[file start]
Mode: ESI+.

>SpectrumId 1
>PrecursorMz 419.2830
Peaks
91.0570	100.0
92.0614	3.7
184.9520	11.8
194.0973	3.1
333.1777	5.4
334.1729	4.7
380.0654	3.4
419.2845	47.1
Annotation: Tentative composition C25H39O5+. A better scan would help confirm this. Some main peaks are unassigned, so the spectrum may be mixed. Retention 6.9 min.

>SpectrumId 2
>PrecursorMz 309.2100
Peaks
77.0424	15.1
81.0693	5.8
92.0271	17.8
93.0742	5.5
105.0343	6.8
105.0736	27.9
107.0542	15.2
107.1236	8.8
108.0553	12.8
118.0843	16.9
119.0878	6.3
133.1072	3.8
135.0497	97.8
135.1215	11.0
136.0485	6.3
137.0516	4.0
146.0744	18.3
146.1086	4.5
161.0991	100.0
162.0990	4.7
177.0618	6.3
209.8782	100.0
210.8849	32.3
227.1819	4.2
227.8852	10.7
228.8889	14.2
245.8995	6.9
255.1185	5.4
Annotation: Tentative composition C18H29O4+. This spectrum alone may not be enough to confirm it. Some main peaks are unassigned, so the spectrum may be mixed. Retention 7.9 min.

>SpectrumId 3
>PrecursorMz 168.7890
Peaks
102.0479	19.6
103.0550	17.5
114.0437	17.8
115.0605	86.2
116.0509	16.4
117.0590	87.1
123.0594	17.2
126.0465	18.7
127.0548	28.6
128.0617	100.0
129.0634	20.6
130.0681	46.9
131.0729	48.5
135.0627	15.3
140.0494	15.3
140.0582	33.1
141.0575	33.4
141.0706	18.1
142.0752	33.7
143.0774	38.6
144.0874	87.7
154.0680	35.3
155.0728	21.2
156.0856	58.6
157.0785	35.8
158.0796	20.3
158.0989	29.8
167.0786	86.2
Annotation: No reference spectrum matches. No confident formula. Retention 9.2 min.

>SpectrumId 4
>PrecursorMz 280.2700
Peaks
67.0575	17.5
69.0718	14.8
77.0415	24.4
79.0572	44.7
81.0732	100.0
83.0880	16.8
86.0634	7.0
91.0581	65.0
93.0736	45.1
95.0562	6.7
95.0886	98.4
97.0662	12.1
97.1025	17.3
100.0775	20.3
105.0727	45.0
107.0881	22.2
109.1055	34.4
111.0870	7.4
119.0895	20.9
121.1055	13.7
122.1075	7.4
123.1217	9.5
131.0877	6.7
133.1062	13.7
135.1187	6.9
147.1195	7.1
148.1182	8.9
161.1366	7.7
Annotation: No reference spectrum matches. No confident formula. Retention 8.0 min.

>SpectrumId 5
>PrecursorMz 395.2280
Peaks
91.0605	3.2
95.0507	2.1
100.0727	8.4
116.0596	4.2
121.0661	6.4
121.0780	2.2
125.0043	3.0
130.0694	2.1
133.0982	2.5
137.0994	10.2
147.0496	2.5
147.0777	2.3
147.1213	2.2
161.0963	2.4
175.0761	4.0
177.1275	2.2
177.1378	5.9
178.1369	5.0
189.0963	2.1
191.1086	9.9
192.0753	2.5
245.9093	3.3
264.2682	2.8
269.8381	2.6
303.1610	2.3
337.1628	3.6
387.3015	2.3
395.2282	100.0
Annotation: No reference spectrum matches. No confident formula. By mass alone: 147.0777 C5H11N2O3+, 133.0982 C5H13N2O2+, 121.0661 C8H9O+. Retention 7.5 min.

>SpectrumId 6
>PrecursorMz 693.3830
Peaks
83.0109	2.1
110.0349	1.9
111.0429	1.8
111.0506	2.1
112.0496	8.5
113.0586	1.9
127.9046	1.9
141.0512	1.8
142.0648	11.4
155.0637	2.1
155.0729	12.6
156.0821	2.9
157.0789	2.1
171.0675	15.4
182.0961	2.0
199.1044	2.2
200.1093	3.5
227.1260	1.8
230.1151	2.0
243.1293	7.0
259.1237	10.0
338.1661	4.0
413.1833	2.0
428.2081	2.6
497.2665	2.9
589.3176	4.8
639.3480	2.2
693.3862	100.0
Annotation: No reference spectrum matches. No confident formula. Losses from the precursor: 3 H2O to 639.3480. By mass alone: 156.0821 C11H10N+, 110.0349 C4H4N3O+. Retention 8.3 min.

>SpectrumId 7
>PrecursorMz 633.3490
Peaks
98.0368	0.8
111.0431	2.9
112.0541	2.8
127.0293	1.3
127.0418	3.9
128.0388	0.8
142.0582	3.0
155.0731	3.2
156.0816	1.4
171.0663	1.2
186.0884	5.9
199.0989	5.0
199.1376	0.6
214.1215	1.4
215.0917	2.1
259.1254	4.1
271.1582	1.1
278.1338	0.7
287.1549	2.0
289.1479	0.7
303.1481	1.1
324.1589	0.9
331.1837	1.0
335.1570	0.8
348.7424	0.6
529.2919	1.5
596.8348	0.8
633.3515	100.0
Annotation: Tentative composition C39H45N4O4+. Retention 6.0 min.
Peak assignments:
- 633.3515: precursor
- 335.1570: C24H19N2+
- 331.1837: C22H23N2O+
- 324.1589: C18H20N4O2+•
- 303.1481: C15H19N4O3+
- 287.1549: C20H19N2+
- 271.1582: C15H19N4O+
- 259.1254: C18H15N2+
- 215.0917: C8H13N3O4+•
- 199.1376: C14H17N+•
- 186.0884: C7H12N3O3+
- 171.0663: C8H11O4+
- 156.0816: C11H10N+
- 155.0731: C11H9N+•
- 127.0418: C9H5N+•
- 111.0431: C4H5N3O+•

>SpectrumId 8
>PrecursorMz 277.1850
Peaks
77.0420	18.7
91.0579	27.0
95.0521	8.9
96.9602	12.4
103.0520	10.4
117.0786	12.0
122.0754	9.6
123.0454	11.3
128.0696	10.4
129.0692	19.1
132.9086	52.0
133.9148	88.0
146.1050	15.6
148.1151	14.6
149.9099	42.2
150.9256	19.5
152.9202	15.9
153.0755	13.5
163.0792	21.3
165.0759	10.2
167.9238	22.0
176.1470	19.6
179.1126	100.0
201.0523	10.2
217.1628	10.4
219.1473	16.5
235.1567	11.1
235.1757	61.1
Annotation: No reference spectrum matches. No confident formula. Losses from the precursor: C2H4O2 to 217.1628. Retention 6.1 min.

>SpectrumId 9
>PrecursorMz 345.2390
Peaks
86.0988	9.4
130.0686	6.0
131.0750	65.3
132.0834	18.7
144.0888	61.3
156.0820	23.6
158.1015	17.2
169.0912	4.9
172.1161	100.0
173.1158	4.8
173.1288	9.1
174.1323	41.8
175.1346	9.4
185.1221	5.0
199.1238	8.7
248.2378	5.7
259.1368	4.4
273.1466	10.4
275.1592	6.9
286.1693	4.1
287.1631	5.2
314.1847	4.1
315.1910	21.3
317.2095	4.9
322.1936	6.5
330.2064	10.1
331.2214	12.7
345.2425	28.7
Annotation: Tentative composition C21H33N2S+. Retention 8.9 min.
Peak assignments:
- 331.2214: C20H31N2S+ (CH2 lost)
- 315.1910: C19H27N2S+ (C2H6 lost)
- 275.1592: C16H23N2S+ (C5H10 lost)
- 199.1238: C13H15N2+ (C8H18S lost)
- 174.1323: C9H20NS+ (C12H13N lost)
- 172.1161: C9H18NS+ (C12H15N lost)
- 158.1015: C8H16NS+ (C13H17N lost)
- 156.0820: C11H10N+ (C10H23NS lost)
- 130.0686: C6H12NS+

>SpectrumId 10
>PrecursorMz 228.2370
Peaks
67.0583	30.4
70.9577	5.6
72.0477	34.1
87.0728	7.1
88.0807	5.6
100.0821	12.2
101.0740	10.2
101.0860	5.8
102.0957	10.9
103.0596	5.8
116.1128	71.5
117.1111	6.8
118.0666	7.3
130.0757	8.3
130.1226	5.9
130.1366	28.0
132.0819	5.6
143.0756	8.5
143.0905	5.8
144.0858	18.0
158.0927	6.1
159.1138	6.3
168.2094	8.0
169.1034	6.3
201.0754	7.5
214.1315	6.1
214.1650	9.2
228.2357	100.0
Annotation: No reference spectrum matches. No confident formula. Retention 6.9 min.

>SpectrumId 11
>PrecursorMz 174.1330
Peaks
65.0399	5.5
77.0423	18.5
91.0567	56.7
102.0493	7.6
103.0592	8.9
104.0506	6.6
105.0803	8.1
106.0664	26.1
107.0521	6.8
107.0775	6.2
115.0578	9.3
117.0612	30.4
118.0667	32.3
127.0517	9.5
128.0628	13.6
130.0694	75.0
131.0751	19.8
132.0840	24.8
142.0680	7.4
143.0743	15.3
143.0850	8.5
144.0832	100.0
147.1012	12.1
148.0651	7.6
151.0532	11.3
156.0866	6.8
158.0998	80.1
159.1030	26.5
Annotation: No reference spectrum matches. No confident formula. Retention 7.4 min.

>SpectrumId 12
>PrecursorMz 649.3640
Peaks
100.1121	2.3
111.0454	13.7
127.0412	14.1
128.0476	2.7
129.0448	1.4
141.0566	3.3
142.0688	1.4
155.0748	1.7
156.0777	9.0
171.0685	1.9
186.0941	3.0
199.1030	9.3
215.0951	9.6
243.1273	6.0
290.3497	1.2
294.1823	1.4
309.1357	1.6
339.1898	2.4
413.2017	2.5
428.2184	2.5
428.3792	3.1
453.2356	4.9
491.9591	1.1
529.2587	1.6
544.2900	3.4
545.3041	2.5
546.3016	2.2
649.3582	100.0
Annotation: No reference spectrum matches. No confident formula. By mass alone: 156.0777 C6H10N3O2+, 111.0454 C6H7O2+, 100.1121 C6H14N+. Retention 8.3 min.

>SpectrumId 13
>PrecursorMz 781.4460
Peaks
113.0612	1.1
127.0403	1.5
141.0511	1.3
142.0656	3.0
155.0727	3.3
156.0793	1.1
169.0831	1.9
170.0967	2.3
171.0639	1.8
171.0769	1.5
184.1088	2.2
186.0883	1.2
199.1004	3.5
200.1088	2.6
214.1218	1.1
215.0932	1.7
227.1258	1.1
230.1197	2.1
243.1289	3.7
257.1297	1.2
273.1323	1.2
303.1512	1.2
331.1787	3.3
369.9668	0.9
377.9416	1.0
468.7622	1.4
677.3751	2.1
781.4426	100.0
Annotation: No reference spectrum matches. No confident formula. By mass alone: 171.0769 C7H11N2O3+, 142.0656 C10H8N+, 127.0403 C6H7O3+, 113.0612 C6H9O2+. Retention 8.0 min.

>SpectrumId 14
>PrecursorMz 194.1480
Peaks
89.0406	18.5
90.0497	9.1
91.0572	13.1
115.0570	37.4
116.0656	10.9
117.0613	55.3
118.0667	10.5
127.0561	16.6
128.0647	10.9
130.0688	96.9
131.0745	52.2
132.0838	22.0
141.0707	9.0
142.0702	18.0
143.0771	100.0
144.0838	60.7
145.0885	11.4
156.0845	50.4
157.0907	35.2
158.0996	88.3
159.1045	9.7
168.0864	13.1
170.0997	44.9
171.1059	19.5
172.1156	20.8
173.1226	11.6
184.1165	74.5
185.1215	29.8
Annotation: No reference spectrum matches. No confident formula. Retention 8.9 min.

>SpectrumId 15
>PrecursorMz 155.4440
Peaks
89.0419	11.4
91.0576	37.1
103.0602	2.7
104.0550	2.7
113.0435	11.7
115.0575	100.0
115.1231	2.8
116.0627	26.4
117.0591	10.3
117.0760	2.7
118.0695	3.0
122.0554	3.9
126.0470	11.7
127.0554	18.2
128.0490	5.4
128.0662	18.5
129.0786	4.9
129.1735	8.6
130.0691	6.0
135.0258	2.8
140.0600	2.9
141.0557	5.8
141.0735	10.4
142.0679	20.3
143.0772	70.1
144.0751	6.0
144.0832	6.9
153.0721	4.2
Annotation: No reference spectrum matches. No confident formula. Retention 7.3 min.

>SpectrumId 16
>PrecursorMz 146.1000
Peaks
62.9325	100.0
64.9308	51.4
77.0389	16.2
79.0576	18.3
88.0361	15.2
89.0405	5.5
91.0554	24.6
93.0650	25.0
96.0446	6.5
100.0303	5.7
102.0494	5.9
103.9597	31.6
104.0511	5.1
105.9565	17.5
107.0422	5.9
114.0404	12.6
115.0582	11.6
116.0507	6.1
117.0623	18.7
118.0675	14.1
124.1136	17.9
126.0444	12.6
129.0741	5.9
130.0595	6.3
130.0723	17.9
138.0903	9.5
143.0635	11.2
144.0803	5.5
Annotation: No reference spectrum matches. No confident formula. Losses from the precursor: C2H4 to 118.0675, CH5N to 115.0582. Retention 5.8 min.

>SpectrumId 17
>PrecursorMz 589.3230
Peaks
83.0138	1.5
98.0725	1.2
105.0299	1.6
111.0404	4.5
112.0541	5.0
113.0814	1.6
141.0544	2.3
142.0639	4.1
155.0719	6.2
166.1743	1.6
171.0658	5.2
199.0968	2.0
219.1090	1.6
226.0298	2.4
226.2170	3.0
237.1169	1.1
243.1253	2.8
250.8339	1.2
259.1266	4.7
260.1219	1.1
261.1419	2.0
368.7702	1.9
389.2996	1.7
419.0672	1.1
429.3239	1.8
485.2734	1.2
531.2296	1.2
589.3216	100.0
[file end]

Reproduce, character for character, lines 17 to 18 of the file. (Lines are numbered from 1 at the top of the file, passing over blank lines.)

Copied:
77.0424	15.1
81.0693	5.8